Jr. mathematicians multiply their success

Be nice to these kids. Someday, when the robot armies invade, they’ll be the ones who know which wires to cut.

More immediately, they’ll be the ones designing bridges over which we hope to safely pass. They’ll be the ones who can make sense of the binary tangle of 1s and 0s that our lives have become. They’ll be the ones who expand the frontiers of renewable energy, who design the equipment that saves lives, who always know what to tip.

Be nice to these kids. They’re good at math.

Saturday, students from 17 middle schools across the Western Slope gathered at Holy Family Middle School in Grand Junction for the 28th annual MATHCOUNTS competition. They went three rounds, individually and as a team, with problems that tested their knowledge of algebra, probability, statistics and geometry.

For the second consecutive year, the East Middle School MATHCOUNTS team placed first, with four team members — Bryce Atchison, Tiana Menon, Noah Graf and John Moir — placing in the top 10 individually.

“This is important recognition for kids who are good at math,” said Mike Curtis, Western Slope MATHCOUNTS coordinator, adding that math prowess doesn’t always get the attention other activities receive.

“Math is fun,” said Fernando Sarmiento, 13, an eighth-grader at Lake County Middle School.

“I like the numbers,” added his teammate, Nicolas Mejia, 14, an eighth-grader.

These are students who look at a cloud of numbers and see patterns, who clearly visualize trains leaving different stations at different speeds, who spin around the Y-axis then swing from the X, thoroughly enjoying the ride.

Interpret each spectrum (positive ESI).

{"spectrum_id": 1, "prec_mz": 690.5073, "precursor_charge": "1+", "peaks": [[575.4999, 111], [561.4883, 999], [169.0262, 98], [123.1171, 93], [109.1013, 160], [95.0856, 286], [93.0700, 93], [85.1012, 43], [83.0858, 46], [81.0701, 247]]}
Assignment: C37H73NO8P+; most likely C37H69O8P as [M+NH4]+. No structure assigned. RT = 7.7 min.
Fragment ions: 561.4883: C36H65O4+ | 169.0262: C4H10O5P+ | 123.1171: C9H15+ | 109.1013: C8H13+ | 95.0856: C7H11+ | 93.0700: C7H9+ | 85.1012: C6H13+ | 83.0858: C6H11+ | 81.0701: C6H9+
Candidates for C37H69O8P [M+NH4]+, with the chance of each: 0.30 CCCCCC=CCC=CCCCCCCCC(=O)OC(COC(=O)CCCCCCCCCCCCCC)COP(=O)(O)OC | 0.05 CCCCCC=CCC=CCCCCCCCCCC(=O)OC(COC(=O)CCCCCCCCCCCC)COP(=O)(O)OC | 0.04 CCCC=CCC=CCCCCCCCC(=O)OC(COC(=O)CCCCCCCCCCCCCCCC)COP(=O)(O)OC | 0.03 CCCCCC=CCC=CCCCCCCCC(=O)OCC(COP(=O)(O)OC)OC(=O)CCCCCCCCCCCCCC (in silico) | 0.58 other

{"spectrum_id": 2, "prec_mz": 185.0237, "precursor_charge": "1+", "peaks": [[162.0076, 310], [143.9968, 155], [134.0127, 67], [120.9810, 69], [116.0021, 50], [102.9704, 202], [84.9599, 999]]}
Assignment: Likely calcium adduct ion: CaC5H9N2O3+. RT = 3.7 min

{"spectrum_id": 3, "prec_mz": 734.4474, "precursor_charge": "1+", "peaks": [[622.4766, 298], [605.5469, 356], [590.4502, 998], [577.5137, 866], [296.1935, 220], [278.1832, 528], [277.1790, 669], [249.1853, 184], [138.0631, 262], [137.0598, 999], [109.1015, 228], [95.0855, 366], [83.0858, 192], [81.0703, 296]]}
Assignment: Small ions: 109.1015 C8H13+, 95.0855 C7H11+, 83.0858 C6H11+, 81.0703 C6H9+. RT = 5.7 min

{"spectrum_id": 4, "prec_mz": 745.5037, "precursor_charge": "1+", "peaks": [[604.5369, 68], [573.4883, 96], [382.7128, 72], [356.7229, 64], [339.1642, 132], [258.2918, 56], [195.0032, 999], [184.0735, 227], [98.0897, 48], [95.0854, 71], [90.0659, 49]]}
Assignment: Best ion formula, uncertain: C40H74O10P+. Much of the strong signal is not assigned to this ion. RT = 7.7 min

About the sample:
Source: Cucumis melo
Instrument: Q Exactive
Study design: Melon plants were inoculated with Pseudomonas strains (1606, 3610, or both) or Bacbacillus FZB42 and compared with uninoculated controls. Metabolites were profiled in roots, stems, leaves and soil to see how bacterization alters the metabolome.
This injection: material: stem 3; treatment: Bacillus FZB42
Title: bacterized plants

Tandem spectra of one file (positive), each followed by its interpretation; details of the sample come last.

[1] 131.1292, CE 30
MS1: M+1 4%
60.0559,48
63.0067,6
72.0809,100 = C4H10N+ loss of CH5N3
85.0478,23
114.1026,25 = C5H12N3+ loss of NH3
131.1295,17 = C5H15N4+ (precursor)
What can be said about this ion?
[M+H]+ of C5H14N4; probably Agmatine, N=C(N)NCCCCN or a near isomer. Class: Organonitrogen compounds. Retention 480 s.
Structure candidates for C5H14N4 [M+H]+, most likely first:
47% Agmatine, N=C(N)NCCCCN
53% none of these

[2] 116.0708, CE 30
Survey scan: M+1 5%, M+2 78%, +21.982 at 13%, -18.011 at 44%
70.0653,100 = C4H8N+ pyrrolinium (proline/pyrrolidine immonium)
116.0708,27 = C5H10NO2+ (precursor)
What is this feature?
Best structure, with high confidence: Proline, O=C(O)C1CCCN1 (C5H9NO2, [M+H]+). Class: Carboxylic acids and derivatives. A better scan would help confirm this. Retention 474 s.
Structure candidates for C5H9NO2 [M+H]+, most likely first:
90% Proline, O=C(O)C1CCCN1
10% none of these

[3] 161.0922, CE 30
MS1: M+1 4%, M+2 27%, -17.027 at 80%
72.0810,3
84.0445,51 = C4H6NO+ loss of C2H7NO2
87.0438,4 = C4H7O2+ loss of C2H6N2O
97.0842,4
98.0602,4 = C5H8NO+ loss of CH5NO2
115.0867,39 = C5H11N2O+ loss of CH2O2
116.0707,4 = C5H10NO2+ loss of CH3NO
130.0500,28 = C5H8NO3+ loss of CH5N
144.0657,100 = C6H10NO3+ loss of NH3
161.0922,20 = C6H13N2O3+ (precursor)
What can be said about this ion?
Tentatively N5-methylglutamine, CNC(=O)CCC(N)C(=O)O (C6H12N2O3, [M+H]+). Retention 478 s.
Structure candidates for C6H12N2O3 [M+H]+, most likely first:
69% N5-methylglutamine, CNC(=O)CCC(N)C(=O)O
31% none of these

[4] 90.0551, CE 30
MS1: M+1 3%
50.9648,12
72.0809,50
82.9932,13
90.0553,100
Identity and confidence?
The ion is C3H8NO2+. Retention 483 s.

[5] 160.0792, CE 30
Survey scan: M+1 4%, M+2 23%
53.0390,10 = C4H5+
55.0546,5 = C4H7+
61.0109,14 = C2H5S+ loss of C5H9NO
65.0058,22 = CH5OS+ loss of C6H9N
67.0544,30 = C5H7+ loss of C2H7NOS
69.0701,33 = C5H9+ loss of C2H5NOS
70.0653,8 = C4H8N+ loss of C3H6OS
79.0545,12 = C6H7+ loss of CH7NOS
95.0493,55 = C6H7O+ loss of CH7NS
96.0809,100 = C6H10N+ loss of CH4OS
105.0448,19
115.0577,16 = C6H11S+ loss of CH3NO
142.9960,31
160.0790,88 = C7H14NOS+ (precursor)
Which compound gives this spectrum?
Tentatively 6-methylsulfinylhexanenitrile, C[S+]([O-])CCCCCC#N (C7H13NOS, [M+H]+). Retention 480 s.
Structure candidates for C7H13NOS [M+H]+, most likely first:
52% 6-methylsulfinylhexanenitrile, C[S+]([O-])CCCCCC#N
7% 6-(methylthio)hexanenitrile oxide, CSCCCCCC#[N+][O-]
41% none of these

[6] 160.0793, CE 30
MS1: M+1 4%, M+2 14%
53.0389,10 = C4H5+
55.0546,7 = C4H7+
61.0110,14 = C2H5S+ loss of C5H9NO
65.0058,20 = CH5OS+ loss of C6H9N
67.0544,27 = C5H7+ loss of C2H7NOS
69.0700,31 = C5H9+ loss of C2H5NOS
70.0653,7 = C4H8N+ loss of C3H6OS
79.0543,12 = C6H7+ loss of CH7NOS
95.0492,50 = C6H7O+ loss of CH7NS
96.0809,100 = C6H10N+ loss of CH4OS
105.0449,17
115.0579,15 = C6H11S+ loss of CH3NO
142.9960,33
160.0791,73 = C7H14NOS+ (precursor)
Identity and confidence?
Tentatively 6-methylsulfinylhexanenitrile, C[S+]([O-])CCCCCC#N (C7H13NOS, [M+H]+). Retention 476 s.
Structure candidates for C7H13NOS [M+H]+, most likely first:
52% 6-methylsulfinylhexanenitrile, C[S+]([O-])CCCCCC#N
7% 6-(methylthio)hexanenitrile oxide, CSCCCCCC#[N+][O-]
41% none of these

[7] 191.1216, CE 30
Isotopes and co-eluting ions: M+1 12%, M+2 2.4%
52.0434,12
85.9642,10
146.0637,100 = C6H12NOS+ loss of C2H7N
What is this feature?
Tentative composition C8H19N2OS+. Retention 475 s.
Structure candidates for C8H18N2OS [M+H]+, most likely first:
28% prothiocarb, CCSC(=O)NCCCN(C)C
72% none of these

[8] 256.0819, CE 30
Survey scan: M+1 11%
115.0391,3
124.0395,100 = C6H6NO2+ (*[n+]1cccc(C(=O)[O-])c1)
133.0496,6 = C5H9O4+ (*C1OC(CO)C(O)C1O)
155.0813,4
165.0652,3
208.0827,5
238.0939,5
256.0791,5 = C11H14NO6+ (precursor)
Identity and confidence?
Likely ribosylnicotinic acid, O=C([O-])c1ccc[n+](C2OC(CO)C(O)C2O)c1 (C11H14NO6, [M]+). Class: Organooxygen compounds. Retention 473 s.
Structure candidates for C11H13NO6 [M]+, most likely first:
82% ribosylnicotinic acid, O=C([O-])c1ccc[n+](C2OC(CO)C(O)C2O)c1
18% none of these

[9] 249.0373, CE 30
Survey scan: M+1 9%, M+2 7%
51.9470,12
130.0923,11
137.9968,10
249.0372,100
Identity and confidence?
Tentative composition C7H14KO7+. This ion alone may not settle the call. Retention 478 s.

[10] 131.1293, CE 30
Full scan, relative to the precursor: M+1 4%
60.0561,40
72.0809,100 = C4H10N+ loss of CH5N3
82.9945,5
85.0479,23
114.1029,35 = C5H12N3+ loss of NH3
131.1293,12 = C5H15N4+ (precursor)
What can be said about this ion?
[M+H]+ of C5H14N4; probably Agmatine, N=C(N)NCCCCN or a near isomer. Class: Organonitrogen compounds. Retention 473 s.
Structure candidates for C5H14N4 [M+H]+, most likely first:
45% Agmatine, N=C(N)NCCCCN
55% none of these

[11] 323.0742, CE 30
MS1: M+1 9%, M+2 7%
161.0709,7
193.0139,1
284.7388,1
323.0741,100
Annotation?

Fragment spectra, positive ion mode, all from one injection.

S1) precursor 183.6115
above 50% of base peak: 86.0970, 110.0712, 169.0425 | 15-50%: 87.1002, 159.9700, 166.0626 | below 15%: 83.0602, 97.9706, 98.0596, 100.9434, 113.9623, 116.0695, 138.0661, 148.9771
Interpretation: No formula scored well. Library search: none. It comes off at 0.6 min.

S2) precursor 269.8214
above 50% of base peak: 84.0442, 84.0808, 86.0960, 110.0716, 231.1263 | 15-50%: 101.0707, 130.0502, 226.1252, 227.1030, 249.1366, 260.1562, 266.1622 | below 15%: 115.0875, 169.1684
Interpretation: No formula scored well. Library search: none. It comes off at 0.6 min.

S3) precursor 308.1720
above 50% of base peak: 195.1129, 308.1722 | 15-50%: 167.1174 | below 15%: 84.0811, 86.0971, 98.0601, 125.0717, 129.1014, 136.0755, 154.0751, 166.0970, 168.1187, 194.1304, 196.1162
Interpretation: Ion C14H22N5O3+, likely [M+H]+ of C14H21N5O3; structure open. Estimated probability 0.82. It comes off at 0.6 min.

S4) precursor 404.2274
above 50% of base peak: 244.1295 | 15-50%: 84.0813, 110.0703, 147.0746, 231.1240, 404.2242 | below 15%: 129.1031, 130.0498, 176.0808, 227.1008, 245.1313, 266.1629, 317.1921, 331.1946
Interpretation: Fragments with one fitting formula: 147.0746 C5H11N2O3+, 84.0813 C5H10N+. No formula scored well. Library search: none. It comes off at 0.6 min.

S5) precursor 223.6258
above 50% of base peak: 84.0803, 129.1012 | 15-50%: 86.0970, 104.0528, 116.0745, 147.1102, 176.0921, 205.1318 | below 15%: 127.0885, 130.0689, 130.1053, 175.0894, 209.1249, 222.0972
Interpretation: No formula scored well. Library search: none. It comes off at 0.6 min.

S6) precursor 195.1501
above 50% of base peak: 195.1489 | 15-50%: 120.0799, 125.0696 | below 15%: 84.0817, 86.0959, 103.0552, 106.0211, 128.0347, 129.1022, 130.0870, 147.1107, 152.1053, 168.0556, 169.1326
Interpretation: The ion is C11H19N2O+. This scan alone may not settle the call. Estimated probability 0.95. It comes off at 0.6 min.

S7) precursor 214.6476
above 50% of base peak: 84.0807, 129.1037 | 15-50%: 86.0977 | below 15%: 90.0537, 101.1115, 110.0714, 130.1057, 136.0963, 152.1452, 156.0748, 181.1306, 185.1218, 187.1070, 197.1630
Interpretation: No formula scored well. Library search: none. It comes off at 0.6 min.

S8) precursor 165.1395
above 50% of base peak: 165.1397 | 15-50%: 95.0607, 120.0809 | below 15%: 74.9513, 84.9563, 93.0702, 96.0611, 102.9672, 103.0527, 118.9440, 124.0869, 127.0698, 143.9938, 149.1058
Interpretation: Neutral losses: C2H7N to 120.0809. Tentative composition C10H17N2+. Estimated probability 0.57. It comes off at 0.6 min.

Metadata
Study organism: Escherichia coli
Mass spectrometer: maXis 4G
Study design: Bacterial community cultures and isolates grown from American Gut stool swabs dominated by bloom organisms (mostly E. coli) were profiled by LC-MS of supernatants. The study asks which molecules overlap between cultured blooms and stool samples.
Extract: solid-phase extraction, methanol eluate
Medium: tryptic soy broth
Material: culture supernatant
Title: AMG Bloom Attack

These are students you wouldn’t want to meet in a dark alley with a calculator.

Take Michael Perea, for example. A seventh-grader at Riverside Middle School in New Castle and a Titan of math, he placed in the individual top 10 Saturday and dominated the final one-on-one competition among the top 10 contestants. He was doing word problems in his head.

The room was filled with students of that level of mathematical acumen. Most schools began with a qualifying test weeks or months ago, from which top scorers were culled to form a MATHCOUNTS team. Then came daily practice before or after school.

“We’ve been practicing every day before school for about 45 minutes,” said Xavier Gowins, 13, an eighth-grader at Leadville Middle School.

“The tests here today are easier than the ones we’ve been doing in practice,” added Gray Finnell, 11, a sixth-grader at Leadville Middle School.

The top three teams from Saturday’s competition, plus the top nine individual winners not already on one of the top three teams, will advance to the state MATHCOUNTS competition March 12 in Denver. State winners will compete nationally in Washington, D.C., May 5 through 8.

All of which means more practice, more diving into graphs and plotting numbers, more hard work, more fun with ideas and mathematical possibilities.

These students are learning young that athletes and actors may get all the attention, but it’s mathematicians who save the day.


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